The template will be used to draw lines and fit the wood you have to your design. You will refer to it often in the preliminary glue-up stage. Later on, when your animal is whole, it can serve as a place to lightly sketch in designs and ideas for trappings and decorations. Always save your templates, they are a record of your process.
Draw in lines for the direction of the grain in the wood. The grain should always be working for you in two major ways; first, strength, long grain is stronger that short end grain and secondly, ease of carving. One likes to be carving "downhill" and not have conflicting grain patterns, especially within the same laminated piece. So, design and build your animal with the grain in mind, always! 

Note: Gluing end-grain butt joints is very weak also and must be avoided, it this does need to happen, for instance when attaching a leg or leg joint or ear, etc., then it must be assisted by additional jointing work such as mortise and tenon and/or wooden dowels.  Avoid putting metal screws or nails in your work as this metal will attract moisture and eventually rot the wood around it AND if you are carving and run into a metal fastener your chisel will not be very happy.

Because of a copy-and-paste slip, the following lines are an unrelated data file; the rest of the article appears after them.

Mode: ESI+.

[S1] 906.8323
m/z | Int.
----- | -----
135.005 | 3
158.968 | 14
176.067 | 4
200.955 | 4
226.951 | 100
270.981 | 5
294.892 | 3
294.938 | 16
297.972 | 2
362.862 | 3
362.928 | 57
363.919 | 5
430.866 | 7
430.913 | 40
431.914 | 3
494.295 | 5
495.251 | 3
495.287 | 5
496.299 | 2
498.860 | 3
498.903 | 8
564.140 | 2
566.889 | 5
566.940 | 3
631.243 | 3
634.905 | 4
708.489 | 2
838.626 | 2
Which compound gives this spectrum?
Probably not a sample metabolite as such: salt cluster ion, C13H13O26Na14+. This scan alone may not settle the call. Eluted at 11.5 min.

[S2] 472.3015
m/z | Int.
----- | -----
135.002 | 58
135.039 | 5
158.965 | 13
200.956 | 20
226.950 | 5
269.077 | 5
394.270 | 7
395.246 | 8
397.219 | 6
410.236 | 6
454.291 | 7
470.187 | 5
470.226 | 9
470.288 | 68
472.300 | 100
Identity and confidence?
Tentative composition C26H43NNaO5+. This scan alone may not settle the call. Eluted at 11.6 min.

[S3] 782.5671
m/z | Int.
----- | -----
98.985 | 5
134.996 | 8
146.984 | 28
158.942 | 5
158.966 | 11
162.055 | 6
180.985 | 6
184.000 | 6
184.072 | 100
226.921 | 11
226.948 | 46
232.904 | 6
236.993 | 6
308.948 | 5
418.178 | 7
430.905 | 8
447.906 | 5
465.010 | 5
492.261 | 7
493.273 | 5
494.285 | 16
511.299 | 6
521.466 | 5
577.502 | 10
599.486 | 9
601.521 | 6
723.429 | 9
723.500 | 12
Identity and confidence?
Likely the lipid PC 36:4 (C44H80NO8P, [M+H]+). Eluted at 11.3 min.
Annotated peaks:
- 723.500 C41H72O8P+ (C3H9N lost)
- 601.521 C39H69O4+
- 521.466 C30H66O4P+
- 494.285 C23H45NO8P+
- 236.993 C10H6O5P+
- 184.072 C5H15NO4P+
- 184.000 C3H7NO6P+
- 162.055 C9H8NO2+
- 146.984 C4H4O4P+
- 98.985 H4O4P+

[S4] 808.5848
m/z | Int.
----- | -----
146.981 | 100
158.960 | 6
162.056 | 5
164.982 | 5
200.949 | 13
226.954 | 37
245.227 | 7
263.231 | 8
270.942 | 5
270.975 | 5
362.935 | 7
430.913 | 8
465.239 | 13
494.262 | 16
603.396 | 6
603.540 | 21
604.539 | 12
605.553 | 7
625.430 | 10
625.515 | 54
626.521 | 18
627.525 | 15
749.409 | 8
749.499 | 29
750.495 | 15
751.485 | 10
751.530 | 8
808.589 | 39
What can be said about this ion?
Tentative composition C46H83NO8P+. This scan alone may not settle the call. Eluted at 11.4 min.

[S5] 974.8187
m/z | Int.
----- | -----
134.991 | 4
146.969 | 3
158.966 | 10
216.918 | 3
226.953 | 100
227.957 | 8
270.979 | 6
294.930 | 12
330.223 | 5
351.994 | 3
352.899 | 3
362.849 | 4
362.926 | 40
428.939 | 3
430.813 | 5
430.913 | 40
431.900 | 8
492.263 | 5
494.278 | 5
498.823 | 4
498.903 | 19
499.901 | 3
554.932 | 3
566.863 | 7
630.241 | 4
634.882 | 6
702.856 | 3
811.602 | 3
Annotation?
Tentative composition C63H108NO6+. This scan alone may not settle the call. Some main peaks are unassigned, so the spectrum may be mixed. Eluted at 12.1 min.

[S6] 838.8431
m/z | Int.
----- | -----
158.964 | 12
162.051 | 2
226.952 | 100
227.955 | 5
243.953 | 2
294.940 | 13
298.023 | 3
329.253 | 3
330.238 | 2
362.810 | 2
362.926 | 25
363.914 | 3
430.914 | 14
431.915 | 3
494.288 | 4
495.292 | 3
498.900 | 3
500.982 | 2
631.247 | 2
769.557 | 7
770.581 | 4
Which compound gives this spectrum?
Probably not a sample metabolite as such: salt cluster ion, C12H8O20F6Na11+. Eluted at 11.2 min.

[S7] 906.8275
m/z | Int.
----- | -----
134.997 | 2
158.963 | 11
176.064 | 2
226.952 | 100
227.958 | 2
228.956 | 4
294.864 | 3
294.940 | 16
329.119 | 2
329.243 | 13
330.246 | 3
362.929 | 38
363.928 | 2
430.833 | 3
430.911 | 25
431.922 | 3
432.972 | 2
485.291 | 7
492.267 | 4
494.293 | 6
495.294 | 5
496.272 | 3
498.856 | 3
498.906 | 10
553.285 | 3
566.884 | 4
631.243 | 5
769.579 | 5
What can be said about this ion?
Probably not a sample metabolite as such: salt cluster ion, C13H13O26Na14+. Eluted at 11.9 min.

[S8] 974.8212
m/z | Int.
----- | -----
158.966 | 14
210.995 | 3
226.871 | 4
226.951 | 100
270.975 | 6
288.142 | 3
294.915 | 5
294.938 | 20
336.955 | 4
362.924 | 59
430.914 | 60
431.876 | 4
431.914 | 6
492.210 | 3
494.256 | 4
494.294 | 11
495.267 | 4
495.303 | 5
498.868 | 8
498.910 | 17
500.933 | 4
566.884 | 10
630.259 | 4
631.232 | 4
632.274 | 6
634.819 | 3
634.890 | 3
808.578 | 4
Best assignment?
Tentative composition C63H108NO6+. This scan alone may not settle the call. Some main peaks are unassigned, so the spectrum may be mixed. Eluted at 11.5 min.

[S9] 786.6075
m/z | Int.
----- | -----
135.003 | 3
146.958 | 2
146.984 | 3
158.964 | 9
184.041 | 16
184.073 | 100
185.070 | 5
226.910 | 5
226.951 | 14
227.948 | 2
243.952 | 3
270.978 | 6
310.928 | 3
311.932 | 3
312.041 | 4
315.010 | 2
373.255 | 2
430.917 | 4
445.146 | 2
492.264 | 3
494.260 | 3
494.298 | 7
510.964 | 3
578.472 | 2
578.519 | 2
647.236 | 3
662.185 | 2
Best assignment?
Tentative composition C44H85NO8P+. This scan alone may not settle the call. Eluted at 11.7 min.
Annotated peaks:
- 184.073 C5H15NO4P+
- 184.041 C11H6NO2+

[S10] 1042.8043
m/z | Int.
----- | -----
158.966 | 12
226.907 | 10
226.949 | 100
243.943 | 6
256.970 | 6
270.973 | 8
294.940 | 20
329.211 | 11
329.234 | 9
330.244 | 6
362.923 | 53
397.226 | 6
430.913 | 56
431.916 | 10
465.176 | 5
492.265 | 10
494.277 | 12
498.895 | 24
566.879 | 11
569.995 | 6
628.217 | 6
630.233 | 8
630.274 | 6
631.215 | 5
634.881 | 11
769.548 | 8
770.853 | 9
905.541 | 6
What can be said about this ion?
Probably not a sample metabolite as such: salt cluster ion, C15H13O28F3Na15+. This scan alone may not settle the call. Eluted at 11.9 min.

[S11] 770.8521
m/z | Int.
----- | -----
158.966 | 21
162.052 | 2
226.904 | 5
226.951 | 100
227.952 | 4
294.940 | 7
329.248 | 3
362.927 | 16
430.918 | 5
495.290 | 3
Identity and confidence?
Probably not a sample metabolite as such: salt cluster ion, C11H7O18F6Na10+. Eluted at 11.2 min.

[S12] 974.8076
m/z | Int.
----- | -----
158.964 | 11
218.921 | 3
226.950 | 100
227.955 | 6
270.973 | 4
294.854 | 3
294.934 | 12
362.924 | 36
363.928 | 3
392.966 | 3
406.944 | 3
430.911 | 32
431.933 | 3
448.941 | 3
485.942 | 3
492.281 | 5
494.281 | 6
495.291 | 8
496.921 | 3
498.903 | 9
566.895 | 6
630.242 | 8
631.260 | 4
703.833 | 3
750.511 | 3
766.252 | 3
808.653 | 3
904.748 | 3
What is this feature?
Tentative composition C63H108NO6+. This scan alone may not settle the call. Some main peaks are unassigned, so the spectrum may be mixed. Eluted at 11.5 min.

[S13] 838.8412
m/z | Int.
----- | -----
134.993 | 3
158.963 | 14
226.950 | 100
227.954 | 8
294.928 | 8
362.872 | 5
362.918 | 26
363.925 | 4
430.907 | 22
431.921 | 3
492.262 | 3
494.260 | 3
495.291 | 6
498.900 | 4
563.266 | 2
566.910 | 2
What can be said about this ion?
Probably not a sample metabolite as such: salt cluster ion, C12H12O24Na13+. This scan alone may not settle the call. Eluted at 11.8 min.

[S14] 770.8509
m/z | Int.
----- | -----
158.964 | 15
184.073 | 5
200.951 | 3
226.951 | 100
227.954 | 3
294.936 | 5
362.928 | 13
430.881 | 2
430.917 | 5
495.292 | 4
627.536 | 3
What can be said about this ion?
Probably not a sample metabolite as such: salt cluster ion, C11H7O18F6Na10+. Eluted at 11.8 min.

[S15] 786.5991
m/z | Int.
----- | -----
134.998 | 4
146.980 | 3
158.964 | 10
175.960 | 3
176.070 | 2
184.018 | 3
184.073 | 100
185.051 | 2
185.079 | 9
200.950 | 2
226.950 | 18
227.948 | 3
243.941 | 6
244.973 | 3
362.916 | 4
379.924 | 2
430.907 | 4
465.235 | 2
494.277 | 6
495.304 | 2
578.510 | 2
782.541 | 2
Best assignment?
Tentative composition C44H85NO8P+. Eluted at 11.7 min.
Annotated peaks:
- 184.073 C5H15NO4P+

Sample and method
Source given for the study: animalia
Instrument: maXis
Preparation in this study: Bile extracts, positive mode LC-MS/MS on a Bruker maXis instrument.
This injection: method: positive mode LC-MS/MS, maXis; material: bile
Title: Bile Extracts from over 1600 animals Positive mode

• Much of your thinking and figuring will go on at the template stage.
  • Templates can be made of cardboard, thin plywood or paneling.
  • Cut-out and separate the different parts.
  • Decide now where the animal's hanging pole will go if you are to have one.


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